Published:  01:43 PM, 31 July 2017

Marriage therapist reveals the essential 20 questions

Marriage therapist reveals the essential 20 questions

When you glance across the breakfast table every morning to see the same crumpled face, and crawl into bed every night beside the same snoring body, it can be so easy to accept your long-term lot and shuffle into amiable companionship a million miles from the heady passion of when you and your partner first met.

The truth is that the fresh thrill of love simply can’t burn as brightly as it did at the start of a relationship after decades of marriage, but that doesn’t mean you have to accept the descent into tetchy boredom.

I’ve spent more than 30 years as a marital therapist and I’ve written 18 books about love, and I’m convinced that any couple, however long they’ve been together, can fall giddily back in love just by asking 20 simple questions.

Think of it as essential maintenance for your relationship — it will protect your love from the grind of daily living, deepen your bond and liven things up a little in the bedroom, too.

First, you need to understand the six stages of love, how it changes over time and why. Then take my quiz to assess your marriage. Finally, schedule time to ask one another my 20 carefully chosen questions — and you’ll soon reignite that first-date spark.


Every relationship goes through six stages. Understanding them is key because for love to last it needs something different at each stage.

1: Six to 18 months — Blending phase
This is the magical time when it feels like you’re walking on air and you can’t think of anything but your beloved. Any differences between the two of you are overlooked as you fuse into one.

2: 18 months to three years — Nesting phase
Sexual desire settles and creating a home together becomes the way to express your love.

3: Three to four years — Self-affirming phase
You’re confident enough about the relationship to enjoy separate activities again, and you’ve begun to knock off each other’s rough edges.

4: Five to 14 years — Collaborating phase
USING the security and self-esteem from your relationship, you take on a big project — a career change, new interests or starting a family. This is often exciting but can be the hardest stage for couples if one gets wrapped up in a project and neglects their partner.

5: 15 to 25 years — Adapting phase
You have to adapt to the challenges thrown at you, such as children leaving home or ageing parents, which can leave you feeling self-absorbed with little space for your partner or for fun.

6: More than 25 years — Renewing phase
You might share a sense of achievement for having come through so much together, but it is easy to be overwhelmed by other people’s demands and you must be sure to keep back enough energy for one another.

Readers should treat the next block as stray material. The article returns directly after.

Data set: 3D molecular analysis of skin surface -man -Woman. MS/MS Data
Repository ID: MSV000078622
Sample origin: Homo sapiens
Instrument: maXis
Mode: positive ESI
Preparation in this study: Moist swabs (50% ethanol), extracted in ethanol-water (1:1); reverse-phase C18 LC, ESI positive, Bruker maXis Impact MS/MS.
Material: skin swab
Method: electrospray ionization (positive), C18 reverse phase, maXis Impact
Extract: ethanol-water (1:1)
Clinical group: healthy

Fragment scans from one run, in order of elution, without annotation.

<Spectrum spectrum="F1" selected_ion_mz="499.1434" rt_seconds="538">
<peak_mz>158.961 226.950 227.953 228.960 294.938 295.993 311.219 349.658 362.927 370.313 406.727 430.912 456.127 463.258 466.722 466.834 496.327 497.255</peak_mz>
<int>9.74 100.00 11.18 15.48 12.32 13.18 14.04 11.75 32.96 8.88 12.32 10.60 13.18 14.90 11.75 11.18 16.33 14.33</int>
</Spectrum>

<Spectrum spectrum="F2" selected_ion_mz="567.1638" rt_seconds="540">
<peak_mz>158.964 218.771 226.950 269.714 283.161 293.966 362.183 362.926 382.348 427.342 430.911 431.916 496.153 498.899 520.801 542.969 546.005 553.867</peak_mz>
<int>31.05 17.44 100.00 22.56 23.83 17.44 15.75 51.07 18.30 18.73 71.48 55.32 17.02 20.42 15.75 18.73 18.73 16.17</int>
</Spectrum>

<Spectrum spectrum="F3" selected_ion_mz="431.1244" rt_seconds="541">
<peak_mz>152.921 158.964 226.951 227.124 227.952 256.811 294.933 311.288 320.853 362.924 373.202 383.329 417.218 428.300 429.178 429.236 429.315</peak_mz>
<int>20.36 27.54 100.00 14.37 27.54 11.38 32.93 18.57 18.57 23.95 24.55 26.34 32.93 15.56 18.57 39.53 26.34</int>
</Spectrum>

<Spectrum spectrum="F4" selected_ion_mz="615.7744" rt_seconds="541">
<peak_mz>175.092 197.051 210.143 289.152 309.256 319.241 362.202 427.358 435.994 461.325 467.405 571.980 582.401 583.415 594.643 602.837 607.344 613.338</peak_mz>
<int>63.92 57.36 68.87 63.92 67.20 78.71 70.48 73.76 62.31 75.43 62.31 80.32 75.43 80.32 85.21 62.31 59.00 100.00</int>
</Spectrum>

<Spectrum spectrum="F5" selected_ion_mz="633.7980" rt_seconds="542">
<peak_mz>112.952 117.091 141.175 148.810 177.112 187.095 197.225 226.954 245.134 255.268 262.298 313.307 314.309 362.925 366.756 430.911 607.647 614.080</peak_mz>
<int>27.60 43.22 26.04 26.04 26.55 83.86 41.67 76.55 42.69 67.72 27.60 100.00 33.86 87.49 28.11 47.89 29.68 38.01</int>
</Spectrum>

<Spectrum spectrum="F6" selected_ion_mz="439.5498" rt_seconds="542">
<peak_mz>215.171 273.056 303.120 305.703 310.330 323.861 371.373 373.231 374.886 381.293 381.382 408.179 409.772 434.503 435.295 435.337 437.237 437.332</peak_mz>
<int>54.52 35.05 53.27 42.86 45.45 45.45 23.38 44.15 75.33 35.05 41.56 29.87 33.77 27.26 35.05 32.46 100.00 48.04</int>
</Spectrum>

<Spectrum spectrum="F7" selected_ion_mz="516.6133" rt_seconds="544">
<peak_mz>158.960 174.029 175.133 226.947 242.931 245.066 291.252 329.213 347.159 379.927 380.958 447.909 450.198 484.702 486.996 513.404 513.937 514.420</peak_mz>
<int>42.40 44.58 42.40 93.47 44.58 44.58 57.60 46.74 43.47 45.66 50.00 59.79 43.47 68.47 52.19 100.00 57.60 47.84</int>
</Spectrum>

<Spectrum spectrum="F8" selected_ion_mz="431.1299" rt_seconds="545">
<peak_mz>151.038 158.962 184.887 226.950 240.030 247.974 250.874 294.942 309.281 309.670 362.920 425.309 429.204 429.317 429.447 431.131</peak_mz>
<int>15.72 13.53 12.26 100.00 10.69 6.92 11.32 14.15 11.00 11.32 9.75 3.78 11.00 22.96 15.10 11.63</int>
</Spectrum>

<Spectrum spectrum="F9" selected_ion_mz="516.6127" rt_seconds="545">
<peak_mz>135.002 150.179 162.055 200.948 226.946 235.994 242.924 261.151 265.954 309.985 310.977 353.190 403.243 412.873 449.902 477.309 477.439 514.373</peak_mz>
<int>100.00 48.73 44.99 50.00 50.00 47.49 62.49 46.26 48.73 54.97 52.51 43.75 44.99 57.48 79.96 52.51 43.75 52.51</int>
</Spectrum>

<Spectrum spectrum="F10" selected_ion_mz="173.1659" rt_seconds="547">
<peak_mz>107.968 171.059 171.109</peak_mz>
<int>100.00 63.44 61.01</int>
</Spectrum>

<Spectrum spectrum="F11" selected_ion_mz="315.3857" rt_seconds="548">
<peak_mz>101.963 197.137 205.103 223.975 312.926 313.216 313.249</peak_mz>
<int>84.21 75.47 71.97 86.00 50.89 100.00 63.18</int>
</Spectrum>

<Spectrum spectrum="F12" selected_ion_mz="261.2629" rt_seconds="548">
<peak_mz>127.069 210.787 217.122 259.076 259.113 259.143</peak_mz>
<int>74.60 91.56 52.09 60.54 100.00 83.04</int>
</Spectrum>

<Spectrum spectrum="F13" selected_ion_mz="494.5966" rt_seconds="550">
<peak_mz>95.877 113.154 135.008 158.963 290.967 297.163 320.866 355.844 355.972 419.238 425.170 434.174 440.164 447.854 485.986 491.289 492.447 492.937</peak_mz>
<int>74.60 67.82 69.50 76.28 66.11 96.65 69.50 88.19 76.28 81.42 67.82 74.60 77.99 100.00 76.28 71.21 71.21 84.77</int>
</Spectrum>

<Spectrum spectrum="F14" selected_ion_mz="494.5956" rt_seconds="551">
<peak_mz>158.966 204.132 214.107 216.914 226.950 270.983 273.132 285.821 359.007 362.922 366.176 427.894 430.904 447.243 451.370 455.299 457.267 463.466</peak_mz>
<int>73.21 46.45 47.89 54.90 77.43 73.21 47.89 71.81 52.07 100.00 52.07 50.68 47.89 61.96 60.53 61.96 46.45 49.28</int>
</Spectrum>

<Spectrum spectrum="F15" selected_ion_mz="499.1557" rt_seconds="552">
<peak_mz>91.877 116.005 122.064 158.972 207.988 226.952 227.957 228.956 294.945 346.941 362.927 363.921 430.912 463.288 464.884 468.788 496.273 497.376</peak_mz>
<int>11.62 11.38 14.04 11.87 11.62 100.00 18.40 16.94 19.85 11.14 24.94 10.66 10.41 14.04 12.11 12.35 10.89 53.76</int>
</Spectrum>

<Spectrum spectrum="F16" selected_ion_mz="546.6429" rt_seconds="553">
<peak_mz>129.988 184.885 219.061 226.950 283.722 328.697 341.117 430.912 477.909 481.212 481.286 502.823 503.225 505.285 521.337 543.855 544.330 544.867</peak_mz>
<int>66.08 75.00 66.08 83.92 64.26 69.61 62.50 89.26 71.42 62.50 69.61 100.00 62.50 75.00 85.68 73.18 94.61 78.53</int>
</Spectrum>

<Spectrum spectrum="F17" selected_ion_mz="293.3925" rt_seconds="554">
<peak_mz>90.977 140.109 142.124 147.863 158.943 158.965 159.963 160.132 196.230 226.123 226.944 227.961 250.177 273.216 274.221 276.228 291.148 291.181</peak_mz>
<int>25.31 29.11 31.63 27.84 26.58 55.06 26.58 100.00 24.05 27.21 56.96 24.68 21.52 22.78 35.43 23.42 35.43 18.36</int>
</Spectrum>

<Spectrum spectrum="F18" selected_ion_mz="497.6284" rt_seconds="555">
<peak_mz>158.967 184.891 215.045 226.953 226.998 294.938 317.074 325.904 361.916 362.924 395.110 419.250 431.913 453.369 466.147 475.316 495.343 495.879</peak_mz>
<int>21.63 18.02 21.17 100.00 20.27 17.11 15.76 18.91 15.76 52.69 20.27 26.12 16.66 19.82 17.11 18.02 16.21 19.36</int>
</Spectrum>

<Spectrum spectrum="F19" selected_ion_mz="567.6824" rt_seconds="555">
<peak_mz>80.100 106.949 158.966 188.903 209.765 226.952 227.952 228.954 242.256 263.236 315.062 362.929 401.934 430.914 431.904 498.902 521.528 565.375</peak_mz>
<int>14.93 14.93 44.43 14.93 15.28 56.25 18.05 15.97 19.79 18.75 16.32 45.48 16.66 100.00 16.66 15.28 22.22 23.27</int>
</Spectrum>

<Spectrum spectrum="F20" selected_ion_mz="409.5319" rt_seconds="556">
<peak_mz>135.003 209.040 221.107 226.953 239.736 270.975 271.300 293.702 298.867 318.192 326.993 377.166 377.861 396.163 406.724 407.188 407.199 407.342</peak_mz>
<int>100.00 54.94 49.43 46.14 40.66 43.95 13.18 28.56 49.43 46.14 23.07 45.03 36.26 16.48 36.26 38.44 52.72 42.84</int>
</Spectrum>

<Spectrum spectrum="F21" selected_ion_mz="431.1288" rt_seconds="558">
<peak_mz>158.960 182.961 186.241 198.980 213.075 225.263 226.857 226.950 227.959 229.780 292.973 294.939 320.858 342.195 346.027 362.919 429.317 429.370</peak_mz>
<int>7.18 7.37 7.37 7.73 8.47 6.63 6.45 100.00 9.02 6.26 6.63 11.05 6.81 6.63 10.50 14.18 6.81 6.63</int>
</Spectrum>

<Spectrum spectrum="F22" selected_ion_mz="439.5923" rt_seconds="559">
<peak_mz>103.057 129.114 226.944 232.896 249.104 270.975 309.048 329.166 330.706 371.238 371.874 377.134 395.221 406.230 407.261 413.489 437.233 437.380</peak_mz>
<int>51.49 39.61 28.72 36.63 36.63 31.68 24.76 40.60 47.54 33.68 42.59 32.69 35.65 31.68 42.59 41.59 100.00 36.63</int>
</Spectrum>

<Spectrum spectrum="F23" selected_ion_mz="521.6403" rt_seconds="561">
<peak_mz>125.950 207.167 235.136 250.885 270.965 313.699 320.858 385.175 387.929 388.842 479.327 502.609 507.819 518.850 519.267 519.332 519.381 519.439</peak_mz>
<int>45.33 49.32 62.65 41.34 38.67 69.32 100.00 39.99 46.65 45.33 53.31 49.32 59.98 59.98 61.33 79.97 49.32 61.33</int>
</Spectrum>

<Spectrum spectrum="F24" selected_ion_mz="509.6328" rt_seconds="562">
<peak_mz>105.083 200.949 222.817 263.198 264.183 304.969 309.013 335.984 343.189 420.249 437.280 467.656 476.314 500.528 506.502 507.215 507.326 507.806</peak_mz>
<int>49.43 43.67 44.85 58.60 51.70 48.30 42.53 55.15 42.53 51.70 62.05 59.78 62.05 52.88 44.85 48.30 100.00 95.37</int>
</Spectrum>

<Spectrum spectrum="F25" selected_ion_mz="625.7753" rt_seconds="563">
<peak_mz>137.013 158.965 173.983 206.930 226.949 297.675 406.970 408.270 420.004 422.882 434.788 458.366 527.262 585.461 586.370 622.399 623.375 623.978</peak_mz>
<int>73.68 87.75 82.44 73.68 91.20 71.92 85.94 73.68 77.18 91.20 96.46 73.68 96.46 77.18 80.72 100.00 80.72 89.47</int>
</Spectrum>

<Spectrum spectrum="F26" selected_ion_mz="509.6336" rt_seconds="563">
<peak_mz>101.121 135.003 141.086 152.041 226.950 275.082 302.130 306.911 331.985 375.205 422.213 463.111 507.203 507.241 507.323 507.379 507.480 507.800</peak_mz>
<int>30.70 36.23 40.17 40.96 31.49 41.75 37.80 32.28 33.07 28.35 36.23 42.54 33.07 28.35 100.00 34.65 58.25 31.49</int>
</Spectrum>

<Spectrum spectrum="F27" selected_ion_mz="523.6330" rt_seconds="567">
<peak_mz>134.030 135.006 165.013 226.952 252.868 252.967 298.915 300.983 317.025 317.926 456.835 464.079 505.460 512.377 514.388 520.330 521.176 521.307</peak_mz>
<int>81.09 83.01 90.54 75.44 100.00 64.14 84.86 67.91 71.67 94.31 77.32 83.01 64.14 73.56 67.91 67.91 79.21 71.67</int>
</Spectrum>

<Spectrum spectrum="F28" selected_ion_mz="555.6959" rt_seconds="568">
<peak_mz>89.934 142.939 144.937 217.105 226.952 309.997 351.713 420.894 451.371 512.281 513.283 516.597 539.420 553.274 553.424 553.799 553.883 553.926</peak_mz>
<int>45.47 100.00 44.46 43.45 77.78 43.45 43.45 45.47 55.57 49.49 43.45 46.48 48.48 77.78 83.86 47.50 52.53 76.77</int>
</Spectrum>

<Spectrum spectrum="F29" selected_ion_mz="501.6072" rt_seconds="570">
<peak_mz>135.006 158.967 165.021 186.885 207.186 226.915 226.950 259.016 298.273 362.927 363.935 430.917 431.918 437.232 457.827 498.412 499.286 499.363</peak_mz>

Answer these key questions to find out if your relationship is healthy or hanging by a thread.
When you see each other after a short time apart, how do you feel?

A) Anxious about how things will go.
B) Generally stressed because I’m busy doing other things.
C) Not much, until I’ve had time to unwind.
D) A small surge of happiness.
How happy are you both with the amount of sex you’re having?
A) It’s not something I’ve ever really thought about.
B) One of us feels pressured, the other feels turned down.
C) More would be nice but things are generally OK when we get round to it.
D) Sex is good for us and we are both committed to making it a priority.
When your partner is distant, how do you react?
A) Let them get on with it.
B) I worry that I have done something wrong.
C) I’m concerned, but if I say anything I’ll probably be fobbed off.
D) I ask what’s the matter.
How much does your partner believe in you and support your projects?
A) Sometimes I feel really alone.
B) They’re supportive until I ask for something, such as time away.
C) My partner can sometimes be dismissive or can tease me about my projects.
D) Really supportive. I can talk over any concerns.
How do the two of you handle a disagreement?
A) One of us gets upset and cries, shouts or goes off in a huff.
B) We go round in circles until one of us brokers peace — but often things aren’t resolved.
C) We don’t have disagreements.
D) We can talk through our differences, listen and find a solution together.
What happens when there is a big decision to be made, such as buying something expensive?
A) Arguments and resentment.
B) The person who’s on the spot or who knows most about the topic makes the call.
C) One of us does the necessary research but consults the other before making a decision.
D) We’re a team and everything is done jointly.

How has your relationship been over the past 12 months?

A) Difficult. We have been prickly, dismissive or doing our own thing more than usual.
B) Incredibly busy, we’ve barely had time to talk beyond functional everyday conversations.